The Sandmen of Kya Sands

Their battle honours stretch back over a century, but on this night the Rand Light Infantry were on a different mission.

Rioting had broken out in the informal settlement of Kya Sands to the north west of Johannesburg. Foreigners had had the doors of their shacks kicked in and their belongings looted.

On patrol with the Rand Light Infantry

It was time to bring in the army.

The Rand Light Infantry (RLI) arrived in Kevlar body armour with R4 semi automatic rifles.

Their job was to enforce a 10pm curfew. By 8pm

they were telling people to go to sleep.

“Go to bed on the double,” barked one private.

Generators had to be switched off.

“Mama you have to put out that fire now, and you have to go to bed,” said another.

As the RLI patrolled through the shanty town, a police helicopter circled above, its search light flitting and blinking on the corrugated iron roofs.

The soldiers walked past shacks and the occupants inside sniggered like naughty children.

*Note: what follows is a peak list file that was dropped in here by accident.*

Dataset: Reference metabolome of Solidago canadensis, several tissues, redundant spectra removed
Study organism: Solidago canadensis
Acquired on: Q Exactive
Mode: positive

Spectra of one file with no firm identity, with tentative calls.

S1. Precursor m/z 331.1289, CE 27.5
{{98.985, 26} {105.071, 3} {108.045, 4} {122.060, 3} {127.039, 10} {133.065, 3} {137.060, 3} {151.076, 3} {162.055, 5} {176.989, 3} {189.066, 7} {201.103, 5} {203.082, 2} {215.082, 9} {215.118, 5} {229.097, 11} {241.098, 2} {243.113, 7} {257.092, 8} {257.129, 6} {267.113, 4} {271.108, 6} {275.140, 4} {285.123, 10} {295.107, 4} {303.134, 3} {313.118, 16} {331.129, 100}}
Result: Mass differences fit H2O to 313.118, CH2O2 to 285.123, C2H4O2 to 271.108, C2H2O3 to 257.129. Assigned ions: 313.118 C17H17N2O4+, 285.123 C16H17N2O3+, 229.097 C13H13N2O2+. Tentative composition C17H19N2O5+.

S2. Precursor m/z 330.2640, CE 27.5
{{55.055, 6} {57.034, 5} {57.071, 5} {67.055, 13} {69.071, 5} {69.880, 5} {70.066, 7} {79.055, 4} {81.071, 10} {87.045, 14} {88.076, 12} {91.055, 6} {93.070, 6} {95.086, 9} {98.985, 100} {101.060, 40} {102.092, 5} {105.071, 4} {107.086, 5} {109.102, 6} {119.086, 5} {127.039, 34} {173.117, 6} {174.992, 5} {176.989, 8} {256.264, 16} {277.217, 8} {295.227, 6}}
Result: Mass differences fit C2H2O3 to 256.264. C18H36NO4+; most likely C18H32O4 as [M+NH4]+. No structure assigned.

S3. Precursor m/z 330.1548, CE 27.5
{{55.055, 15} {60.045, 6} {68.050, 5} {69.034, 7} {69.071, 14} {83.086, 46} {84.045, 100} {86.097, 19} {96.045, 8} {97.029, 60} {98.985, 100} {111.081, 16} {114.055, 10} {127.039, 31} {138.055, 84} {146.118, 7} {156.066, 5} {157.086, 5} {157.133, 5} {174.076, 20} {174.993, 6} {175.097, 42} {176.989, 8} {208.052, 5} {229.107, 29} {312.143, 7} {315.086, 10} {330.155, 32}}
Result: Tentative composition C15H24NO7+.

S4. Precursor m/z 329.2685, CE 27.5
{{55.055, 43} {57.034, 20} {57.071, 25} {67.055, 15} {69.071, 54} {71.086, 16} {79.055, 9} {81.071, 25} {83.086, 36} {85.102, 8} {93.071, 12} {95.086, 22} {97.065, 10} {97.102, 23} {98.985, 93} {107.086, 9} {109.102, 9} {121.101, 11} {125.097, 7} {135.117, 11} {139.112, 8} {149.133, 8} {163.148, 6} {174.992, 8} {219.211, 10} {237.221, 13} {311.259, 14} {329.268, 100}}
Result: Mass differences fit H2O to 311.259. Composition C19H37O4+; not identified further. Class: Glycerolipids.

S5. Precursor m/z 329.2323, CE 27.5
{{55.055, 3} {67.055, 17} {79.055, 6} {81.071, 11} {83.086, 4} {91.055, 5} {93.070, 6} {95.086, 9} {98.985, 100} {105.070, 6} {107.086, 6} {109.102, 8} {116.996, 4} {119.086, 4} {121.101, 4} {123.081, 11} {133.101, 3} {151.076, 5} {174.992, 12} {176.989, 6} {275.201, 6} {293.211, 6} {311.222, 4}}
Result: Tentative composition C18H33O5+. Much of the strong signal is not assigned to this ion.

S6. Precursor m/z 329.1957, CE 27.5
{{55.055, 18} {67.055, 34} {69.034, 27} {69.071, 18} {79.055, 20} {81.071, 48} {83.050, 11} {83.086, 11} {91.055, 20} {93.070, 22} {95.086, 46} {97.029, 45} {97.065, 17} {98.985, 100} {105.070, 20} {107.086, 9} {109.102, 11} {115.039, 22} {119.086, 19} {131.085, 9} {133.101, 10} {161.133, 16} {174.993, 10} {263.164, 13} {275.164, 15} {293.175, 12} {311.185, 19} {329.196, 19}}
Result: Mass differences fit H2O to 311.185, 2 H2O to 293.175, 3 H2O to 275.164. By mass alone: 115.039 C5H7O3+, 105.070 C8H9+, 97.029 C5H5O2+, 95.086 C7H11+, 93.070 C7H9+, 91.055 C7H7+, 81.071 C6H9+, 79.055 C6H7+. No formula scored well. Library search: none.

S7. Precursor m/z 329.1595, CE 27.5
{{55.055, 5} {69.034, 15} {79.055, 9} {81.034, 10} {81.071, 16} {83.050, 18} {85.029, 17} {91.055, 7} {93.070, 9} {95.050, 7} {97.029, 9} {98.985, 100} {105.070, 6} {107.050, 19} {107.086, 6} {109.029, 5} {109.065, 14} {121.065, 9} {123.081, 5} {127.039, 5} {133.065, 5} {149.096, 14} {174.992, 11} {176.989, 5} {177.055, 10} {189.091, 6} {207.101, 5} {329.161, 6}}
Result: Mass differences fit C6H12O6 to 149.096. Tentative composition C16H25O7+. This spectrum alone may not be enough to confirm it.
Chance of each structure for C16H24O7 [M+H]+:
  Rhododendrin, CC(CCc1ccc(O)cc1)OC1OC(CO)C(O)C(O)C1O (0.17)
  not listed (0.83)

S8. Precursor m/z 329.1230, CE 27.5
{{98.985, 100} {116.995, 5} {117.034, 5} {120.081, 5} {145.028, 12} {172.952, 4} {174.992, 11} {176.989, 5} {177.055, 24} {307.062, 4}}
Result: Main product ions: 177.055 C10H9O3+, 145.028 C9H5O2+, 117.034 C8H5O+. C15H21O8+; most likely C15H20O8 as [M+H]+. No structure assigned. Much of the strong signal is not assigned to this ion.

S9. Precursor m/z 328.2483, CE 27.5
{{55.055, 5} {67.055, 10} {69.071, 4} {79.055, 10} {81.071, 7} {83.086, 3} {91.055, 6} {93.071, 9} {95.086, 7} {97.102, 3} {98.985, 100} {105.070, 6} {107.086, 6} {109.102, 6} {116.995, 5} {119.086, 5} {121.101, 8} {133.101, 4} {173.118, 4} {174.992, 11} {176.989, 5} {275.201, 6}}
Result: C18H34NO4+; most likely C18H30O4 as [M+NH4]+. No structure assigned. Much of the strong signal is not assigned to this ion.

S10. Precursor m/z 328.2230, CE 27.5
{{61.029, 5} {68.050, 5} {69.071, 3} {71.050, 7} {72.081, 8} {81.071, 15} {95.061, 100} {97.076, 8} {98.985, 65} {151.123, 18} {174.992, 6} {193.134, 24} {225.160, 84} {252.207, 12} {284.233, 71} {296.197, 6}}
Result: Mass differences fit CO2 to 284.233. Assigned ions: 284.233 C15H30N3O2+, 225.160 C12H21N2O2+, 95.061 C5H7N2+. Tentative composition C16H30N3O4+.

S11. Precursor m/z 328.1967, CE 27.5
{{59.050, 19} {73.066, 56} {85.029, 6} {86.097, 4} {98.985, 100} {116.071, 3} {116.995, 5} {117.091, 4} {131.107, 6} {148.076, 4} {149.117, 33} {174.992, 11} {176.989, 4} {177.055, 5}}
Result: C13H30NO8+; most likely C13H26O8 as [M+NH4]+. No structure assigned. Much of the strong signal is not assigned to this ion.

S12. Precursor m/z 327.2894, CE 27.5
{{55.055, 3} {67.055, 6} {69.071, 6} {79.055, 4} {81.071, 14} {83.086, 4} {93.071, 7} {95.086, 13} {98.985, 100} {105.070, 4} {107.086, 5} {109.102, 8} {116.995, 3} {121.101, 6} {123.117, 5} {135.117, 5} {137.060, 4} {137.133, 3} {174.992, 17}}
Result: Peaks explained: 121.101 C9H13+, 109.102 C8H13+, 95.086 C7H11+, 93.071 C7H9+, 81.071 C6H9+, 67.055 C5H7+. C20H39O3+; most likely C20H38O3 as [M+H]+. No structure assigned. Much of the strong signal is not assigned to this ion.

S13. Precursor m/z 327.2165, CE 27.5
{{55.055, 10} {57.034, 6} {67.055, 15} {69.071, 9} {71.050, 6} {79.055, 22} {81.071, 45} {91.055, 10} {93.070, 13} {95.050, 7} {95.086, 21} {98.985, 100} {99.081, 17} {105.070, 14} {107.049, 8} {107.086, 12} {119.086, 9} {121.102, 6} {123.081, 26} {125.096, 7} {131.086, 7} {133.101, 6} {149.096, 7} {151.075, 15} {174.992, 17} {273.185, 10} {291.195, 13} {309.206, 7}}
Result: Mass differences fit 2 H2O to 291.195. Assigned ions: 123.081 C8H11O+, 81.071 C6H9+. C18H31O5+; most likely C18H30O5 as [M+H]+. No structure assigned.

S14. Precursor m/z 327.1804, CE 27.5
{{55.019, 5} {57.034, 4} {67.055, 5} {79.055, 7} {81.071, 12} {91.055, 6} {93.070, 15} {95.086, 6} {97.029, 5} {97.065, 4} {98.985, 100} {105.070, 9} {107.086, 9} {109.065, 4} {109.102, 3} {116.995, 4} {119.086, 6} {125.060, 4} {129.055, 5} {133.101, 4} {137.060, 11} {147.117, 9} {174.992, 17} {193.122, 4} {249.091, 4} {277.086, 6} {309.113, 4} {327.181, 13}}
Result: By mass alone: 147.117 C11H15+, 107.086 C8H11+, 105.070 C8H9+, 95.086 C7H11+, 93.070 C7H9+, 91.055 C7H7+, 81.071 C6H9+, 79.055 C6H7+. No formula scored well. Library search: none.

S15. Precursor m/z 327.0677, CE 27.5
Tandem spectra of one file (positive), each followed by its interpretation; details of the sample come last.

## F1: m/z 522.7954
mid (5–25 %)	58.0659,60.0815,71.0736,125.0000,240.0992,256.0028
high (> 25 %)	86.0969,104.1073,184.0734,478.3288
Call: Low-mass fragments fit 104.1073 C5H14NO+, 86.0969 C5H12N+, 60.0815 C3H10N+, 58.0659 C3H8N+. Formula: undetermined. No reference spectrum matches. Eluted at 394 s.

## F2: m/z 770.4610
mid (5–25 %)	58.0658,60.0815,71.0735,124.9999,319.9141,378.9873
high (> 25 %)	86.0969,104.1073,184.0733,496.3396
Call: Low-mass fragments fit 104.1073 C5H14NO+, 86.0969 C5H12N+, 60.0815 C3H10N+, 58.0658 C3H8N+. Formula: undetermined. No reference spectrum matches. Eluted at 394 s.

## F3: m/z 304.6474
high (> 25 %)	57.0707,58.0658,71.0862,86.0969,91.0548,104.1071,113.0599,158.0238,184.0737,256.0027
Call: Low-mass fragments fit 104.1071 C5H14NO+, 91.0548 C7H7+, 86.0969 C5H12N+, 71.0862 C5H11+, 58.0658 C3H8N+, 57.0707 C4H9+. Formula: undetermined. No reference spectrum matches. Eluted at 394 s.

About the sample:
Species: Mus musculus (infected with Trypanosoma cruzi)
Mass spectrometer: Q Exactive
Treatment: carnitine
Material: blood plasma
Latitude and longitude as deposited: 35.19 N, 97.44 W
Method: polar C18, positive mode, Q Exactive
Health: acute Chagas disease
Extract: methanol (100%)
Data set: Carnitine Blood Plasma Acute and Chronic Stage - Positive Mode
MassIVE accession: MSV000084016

“Hey you in there, go to sleep and keep your boots on.”

The rest of the patrol laughed.

“Yea, and no hanky panky in there, go to sleep,” added another soldier.

This was a night for wise cracks

In the Night Fever Nite club five patrons were searched. They are lined up on the ground and frisked by a policeman. The policeman finds nothing, so they are allowed to get up and told to go to sleep.

Nothing criminal appears to be going on tonight but the citizenry of Kya Sands, like toddlers on sugar highs just don’t want to go to the land of nod.

A man peers over a fence.

“Hey you, why aren’t you in bed” a sergeant shouts.

Finally, the dusty streets begin to empty, generators splatter and die and silence descends on the informal settlement.

With the inhabitants tucked in bed, the RLI had accomplished their mission, an hour before curfew. It’s time to troop back to the armour cars and head to headquarters. Time for  one more wise crack.

“And one more thing,” shouts a sergeant, “You must all wake up at 6am for inspection.”

The sniggers from the nearby shacks were drowned out by the laughter of the soldiers of the RLI.

About Shaun Smillie

Journalist, with a love of bones, fossils and other things dug up. Fisherman and occasional beer maker.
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